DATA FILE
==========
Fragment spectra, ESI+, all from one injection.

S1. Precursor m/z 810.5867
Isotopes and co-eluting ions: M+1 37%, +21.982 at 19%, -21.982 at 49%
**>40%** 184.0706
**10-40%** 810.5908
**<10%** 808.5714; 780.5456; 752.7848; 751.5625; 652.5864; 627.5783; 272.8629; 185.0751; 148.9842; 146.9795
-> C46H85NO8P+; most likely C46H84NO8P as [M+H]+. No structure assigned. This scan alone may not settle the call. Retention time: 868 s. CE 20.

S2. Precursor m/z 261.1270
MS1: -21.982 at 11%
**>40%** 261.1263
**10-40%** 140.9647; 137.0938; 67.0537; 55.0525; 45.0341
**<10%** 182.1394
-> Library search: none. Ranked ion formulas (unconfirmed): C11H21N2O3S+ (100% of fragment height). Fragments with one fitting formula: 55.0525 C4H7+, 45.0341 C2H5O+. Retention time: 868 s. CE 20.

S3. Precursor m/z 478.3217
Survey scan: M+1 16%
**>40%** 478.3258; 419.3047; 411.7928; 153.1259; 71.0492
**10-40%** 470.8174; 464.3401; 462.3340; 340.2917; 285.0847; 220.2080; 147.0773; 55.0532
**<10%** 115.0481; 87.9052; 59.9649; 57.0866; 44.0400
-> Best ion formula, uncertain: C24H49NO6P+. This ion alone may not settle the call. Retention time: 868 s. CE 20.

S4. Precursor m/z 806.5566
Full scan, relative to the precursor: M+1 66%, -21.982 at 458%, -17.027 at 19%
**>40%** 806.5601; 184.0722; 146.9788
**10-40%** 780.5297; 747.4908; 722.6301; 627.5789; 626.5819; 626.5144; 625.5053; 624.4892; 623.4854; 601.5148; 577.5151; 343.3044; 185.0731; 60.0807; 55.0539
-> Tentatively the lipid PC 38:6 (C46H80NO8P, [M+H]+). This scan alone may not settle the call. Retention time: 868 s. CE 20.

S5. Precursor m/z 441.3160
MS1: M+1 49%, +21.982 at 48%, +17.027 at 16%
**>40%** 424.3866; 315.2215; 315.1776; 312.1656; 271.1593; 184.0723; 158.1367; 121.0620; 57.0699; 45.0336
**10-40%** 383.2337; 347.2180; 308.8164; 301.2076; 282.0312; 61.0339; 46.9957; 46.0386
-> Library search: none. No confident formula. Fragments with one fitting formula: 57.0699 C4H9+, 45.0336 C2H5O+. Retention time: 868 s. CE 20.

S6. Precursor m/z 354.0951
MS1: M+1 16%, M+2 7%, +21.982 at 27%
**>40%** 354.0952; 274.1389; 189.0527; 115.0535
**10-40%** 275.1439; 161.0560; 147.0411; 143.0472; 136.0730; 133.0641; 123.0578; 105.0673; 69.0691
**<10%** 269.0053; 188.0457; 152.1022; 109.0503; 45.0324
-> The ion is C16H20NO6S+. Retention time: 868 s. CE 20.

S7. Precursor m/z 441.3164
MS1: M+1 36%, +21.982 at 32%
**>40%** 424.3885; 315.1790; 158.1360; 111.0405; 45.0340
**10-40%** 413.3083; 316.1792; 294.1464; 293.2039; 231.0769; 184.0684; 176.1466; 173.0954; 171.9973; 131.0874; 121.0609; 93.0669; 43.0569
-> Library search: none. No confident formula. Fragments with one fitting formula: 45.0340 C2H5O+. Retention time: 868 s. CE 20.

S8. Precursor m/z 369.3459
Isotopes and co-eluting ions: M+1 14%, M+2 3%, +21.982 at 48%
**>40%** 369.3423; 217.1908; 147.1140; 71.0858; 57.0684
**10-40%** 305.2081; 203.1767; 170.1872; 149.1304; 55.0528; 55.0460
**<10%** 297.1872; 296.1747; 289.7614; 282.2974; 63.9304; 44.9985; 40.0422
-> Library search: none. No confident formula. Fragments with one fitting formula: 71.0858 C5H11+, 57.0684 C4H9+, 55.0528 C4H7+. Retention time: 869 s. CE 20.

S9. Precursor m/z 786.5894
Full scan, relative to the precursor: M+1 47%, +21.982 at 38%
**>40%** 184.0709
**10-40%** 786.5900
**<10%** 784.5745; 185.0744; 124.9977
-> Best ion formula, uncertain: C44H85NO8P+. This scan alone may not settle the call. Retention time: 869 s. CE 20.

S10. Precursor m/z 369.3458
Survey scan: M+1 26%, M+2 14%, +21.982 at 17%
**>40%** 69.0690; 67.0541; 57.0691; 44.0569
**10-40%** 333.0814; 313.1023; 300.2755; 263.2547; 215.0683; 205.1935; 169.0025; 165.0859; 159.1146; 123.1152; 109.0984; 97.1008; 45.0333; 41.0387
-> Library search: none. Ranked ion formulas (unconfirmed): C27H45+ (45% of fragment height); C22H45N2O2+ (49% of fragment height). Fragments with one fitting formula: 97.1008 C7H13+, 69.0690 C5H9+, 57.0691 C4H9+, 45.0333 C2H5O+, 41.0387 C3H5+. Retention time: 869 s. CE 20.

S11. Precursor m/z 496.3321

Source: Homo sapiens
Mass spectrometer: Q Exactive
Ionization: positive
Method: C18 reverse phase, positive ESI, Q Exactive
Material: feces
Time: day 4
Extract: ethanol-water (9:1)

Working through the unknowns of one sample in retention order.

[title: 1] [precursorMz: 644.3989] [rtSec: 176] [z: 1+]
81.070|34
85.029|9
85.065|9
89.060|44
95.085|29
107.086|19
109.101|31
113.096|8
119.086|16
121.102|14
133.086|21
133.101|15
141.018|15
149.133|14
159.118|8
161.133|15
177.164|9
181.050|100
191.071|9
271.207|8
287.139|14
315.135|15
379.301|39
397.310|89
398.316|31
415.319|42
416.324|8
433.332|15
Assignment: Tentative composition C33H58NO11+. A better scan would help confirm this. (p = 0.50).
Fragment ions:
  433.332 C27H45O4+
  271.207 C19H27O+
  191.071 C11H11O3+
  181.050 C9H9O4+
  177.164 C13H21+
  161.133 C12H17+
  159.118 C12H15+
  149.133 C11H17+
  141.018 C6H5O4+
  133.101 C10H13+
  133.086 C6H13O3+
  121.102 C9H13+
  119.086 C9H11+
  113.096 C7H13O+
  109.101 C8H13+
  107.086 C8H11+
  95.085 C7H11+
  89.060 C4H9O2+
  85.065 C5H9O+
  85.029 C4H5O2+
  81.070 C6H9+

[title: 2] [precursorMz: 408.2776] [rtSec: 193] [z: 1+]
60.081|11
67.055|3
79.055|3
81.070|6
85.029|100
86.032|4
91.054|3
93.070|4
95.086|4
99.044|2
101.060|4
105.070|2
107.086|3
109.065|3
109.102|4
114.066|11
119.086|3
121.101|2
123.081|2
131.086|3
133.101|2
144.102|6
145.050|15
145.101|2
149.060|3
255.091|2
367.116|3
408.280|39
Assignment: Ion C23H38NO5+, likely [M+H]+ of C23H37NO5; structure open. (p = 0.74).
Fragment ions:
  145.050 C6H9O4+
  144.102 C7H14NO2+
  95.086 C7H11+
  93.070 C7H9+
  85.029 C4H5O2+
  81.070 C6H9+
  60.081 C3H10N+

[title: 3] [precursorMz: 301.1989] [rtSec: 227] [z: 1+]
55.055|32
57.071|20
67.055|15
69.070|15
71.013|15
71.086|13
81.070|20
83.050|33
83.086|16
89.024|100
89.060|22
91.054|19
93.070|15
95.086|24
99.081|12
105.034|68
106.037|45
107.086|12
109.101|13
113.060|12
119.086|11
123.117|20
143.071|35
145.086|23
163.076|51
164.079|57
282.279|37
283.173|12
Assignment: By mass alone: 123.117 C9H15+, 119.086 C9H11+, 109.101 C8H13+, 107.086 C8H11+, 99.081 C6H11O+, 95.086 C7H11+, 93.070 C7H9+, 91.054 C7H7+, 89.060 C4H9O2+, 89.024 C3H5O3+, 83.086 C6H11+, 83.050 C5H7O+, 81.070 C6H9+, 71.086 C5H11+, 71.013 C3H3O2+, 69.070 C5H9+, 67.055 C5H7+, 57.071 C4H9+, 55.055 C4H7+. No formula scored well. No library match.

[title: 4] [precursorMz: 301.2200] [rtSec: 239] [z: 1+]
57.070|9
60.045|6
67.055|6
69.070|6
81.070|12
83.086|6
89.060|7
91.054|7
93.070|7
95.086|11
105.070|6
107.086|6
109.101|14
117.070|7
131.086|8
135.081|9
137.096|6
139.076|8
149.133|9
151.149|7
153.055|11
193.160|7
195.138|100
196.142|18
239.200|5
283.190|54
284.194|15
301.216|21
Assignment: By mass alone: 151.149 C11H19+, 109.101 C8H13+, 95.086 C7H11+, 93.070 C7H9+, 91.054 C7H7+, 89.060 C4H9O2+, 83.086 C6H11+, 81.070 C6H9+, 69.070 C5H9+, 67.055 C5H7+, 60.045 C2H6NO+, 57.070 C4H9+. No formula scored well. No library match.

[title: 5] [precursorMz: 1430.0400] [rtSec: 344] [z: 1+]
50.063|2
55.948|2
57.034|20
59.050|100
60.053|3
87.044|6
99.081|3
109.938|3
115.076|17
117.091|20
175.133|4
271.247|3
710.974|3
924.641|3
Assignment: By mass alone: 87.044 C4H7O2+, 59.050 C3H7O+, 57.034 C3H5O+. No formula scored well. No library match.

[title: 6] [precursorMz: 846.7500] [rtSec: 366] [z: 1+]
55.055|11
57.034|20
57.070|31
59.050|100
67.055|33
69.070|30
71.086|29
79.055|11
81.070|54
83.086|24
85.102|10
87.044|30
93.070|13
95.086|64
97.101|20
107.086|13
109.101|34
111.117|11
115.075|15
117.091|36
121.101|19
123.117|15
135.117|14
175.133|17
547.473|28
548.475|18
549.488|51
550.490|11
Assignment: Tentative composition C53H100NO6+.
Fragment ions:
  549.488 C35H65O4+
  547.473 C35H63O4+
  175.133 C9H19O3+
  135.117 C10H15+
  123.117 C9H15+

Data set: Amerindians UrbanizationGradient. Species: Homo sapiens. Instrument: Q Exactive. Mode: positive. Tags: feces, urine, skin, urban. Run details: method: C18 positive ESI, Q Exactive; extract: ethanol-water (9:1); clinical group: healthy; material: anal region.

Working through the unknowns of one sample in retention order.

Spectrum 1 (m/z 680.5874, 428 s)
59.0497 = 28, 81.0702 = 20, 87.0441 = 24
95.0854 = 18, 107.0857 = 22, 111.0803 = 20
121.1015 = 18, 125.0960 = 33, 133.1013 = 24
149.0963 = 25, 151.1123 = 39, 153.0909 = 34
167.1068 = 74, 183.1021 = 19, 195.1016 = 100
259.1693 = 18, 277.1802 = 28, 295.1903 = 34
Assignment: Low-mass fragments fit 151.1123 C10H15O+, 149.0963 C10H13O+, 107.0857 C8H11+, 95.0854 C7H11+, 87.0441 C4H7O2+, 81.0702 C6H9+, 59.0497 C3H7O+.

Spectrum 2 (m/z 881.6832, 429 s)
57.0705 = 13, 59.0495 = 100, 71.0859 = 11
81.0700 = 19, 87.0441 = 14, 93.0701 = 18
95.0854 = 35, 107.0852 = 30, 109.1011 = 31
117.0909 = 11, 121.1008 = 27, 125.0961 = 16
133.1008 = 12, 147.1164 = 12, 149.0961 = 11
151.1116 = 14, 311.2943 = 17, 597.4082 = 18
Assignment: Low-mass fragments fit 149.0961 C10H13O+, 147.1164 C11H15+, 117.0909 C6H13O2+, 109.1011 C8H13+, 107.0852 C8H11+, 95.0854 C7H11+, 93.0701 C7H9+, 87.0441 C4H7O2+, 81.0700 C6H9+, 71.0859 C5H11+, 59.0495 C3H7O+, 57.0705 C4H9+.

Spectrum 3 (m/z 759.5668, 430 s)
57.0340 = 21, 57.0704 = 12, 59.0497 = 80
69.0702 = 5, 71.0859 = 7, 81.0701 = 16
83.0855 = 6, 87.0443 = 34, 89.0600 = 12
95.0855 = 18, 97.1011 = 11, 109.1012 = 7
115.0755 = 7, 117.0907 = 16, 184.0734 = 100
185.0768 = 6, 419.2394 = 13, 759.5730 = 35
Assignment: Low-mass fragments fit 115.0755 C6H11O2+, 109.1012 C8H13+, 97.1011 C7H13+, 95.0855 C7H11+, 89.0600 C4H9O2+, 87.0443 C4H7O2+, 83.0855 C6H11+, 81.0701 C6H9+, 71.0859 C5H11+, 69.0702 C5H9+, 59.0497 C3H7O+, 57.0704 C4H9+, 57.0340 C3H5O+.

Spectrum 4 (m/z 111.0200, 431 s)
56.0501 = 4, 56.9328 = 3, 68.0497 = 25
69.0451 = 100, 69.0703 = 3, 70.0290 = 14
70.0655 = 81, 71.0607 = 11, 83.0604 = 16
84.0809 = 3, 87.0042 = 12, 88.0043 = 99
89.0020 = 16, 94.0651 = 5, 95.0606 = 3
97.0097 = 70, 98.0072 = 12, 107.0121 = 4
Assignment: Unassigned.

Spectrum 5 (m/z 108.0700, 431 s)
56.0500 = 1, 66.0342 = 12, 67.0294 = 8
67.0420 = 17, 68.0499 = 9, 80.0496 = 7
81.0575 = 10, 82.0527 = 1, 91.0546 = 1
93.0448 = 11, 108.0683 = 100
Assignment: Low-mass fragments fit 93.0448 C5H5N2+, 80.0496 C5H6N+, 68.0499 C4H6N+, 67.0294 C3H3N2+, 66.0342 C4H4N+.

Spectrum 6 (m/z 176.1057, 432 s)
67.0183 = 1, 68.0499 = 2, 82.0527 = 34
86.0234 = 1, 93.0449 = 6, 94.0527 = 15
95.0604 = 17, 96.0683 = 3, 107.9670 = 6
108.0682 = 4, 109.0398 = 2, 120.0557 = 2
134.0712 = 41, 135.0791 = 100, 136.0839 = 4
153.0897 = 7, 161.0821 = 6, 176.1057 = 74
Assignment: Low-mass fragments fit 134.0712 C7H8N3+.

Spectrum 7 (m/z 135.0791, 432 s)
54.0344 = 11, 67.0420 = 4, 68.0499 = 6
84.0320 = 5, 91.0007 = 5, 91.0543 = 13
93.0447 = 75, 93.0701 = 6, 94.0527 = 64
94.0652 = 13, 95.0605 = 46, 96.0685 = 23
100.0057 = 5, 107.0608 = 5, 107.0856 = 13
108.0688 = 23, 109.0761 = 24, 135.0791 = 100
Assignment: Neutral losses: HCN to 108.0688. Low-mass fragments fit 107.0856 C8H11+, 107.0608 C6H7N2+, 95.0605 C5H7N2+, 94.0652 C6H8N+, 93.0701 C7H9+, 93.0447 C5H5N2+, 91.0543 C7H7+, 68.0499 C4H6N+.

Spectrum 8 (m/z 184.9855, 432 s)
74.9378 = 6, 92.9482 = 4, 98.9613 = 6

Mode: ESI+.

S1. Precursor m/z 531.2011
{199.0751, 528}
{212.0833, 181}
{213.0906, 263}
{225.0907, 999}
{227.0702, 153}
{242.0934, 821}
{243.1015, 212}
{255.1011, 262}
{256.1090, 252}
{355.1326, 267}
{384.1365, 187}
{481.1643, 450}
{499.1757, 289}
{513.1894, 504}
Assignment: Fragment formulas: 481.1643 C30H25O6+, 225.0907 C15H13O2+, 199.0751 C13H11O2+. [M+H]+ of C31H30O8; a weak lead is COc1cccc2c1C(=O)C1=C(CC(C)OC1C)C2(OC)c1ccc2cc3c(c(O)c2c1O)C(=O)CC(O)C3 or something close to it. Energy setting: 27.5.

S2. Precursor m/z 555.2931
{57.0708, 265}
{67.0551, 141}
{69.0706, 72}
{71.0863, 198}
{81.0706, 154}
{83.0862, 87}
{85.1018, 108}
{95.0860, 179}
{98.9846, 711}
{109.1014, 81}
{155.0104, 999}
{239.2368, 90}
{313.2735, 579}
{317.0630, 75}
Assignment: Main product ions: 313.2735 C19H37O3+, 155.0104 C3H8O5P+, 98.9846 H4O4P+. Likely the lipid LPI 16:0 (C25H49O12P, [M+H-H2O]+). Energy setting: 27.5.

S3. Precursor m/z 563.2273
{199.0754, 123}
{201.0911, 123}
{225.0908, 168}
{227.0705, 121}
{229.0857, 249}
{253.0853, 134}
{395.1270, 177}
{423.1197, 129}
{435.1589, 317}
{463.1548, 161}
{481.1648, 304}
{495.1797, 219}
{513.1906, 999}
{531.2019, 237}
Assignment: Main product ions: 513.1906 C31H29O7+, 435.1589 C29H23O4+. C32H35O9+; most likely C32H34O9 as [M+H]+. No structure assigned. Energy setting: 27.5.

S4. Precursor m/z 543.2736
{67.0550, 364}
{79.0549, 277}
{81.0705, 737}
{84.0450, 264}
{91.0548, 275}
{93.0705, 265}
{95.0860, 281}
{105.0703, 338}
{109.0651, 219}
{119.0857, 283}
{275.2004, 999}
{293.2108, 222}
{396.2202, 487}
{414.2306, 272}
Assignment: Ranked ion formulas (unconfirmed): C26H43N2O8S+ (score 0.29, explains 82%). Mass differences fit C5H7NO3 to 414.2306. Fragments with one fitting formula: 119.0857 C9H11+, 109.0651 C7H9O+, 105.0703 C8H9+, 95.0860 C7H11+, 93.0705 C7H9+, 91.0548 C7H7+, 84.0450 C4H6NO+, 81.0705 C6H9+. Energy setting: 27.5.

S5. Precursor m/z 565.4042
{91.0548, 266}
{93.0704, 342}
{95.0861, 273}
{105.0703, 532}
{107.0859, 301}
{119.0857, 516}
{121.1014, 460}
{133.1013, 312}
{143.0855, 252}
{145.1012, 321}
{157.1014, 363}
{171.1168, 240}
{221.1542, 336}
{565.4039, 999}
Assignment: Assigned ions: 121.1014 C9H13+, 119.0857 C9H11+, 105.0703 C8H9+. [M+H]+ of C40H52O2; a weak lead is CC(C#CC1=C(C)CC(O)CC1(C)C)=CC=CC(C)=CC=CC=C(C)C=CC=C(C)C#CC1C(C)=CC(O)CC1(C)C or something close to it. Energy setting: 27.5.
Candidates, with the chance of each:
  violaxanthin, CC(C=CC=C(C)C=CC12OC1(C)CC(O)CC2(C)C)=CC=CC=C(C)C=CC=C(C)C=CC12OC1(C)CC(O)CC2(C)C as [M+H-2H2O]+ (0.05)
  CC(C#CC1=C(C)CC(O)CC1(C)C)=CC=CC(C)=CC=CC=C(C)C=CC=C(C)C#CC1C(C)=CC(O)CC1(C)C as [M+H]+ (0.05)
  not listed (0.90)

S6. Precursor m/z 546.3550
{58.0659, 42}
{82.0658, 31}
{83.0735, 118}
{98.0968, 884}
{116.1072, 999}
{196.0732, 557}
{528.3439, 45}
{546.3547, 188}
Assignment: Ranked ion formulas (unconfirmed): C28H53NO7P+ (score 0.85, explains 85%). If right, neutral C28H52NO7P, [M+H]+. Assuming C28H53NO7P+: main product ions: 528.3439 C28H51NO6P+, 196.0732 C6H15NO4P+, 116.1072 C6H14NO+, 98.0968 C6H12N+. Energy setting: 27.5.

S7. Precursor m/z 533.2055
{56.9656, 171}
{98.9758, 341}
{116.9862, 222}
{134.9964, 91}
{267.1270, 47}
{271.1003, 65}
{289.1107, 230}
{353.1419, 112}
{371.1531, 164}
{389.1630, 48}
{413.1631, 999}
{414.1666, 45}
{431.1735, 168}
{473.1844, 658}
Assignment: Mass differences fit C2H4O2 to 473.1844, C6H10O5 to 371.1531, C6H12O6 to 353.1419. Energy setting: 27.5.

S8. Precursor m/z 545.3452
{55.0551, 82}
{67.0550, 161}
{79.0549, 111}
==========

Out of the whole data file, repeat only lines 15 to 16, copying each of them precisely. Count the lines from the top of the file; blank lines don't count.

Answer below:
Survey scan: M+1 16%
**>40%** 478.3258; 419.3047; 411.7928; 153.1259; 71.0492